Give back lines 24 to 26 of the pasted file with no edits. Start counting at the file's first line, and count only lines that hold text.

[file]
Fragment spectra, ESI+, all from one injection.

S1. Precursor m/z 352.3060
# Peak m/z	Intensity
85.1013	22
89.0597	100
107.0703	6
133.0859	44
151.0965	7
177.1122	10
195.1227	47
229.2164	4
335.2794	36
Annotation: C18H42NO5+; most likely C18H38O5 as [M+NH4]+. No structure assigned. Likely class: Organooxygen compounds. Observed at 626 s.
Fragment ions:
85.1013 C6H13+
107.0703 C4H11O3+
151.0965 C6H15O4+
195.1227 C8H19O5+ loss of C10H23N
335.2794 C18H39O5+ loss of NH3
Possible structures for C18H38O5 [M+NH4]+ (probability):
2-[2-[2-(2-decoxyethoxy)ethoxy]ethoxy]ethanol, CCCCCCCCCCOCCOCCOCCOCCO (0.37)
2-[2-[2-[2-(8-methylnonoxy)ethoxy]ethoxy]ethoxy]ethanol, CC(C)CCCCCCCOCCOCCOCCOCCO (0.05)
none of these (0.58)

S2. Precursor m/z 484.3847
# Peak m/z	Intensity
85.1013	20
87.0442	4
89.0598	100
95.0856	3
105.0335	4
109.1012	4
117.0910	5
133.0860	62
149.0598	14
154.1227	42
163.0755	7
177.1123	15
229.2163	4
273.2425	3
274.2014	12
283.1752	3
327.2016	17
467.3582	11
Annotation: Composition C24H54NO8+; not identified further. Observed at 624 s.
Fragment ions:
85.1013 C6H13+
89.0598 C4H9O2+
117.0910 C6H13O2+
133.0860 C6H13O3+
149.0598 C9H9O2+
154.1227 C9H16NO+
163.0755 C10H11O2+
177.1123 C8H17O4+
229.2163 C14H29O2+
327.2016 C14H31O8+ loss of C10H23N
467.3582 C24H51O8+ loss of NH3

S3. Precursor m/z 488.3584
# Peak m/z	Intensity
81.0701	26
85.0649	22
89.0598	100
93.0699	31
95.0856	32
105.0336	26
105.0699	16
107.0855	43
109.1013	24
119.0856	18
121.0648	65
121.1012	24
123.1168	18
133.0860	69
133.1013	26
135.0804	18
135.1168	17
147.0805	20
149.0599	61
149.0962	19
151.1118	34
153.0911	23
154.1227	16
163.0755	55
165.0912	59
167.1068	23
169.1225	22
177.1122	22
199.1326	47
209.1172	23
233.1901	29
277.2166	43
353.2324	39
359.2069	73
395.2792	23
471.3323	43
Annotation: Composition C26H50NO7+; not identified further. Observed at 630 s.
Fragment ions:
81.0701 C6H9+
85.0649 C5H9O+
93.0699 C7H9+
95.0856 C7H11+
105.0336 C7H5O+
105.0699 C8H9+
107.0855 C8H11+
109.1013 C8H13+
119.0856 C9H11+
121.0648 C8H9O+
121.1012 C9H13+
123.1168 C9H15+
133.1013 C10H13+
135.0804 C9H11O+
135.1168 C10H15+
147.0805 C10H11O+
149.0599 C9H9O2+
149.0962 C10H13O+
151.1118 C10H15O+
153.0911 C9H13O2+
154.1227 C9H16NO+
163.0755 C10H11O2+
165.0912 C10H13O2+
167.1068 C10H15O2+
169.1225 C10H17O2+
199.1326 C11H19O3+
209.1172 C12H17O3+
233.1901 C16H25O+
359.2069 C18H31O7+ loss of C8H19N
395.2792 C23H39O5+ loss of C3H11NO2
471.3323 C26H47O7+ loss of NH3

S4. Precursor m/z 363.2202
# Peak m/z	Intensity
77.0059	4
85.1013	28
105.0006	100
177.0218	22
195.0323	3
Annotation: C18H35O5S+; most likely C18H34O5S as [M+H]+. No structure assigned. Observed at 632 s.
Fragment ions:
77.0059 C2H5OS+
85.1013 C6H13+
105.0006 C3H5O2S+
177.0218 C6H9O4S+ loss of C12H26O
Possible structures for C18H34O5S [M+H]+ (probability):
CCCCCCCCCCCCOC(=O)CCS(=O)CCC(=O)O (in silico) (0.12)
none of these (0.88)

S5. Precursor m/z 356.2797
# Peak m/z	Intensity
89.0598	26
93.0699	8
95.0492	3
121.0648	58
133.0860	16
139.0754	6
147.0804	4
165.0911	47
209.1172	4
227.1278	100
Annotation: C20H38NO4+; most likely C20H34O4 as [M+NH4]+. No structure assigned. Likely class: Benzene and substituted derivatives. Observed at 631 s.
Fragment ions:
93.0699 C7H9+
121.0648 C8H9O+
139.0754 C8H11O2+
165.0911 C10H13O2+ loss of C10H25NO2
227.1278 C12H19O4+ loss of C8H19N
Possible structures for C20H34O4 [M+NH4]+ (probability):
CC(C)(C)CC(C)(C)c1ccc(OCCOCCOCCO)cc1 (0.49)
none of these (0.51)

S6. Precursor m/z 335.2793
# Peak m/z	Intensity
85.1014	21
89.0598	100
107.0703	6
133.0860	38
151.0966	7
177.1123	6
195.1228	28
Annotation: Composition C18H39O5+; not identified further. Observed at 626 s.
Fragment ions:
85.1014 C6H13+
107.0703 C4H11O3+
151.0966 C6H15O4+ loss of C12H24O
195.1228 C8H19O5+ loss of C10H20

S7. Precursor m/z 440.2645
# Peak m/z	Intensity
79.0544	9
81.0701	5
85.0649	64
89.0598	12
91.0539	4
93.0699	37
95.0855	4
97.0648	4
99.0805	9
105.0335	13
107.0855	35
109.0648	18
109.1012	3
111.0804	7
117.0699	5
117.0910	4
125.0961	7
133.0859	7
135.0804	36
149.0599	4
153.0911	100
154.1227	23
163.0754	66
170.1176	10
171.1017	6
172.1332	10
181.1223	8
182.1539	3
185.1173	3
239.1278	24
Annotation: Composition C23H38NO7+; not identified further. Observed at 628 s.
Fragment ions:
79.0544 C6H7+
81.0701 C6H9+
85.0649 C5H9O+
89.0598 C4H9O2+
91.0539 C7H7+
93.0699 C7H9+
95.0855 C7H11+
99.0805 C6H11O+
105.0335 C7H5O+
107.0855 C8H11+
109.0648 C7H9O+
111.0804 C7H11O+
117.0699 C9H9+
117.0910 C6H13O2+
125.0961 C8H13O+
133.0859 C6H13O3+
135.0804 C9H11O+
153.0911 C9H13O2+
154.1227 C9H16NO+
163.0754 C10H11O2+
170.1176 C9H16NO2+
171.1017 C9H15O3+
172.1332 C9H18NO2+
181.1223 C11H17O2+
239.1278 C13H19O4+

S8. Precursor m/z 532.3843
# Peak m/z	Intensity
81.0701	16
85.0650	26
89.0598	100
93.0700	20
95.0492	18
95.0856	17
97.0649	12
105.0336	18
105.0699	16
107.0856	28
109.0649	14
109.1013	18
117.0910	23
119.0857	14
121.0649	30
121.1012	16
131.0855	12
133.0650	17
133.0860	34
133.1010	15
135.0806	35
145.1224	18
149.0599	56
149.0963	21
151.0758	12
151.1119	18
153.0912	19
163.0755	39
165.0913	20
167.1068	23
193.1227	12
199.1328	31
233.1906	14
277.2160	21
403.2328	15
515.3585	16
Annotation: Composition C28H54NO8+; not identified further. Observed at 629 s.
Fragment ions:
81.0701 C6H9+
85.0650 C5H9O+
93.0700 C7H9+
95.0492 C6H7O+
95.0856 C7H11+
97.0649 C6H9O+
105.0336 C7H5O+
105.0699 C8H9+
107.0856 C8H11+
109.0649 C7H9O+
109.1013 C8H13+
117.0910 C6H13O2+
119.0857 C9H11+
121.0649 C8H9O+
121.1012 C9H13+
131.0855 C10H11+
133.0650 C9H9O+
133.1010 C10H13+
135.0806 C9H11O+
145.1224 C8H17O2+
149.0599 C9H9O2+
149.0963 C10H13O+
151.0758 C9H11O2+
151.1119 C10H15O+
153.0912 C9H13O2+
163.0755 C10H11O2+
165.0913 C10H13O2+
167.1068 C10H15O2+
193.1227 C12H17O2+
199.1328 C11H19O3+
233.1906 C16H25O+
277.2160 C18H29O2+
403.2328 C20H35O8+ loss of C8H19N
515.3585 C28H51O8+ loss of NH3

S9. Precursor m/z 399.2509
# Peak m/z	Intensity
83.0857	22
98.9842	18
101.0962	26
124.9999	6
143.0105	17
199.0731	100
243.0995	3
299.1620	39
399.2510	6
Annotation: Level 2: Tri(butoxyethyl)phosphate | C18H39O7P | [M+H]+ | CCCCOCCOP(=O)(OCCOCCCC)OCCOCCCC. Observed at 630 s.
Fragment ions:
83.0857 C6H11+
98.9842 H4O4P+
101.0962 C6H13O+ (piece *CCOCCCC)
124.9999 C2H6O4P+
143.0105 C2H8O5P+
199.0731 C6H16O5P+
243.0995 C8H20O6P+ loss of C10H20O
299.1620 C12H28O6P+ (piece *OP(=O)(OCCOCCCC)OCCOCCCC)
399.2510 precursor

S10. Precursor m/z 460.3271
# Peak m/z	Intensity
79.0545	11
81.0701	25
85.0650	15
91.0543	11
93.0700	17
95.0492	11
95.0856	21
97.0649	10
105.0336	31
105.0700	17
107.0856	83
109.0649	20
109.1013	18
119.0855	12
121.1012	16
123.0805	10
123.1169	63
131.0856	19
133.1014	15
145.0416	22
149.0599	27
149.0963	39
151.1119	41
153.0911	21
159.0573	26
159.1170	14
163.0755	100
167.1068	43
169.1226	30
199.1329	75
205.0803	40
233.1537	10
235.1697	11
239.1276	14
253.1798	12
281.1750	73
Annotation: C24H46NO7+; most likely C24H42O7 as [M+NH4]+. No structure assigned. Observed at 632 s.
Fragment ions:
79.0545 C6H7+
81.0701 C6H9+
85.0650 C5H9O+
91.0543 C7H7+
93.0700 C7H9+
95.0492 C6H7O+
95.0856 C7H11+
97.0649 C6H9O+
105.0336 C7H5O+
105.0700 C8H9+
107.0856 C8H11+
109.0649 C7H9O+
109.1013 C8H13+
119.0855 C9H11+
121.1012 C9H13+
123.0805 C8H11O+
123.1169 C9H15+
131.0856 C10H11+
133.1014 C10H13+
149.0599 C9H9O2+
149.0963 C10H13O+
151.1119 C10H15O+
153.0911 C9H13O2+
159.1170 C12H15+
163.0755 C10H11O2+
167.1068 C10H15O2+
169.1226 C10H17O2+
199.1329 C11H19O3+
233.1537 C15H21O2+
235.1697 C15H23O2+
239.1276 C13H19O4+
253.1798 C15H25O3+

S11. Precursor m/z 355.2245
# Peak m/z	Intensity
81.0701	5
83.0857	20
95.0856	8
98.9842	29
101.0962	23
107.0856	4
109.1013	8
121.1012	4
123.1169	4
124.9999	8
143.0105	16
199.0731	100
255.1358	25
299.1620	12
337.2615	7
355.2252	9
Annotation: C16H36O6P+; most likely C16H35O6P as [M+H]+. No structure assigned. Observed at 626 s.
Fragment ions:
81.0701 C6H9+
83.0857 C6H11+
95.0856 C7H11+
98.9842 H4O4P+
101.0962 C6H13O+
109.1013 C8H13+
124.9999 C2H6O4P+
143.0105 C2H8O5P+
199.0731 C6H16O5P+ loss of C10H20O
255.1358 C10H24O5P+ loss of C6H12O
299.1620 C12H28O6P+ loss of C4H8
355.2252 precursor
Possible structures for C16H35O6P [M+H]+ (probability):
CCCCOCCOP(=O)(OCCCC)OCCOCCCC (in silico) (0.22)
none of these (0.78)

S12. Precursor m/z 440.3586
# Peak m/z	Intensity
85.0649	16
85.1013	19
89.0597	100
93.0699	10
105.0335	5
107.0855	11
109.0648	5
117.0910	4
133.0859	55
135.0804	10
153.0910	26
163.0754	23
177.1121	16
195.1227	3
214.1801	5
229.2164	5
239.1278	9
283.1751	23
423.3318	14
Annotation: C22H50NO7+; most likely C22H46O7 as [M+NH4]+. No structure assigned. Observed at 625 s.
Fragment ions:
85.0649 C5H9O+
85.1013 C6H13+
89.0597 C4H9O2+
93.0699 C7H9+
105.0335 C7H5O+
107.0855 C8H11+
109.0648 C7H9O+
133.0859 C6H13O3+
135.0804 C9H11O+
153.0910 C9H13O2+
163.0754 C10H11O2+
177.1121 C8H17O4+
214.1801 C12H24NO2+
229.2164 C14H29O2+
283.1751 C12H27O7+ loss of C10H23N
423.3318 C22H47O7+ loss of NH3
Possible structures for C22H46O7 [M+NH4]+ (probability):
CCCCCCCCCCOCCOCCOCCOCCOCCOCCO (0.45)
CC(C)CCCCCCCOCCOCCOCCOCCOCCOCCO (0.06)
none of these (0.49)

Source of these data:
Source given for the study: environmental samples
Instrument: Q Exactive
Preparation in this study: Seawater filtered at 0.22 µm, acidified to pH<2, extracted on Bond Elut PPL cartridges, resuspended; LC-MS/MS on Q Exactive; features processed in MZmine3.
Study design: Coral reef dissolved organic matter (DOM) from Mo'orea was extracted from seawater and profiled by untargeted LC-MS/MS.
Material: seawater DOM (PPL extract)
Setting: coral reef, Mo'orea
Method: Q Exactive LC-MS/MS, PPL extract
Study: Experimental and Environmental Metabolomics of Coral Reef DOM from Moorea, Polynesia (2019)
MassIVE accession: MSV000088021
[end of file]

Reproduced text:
S2. Precursor m/z 484.3847
# Peak m/z	Intensity
85.1013	20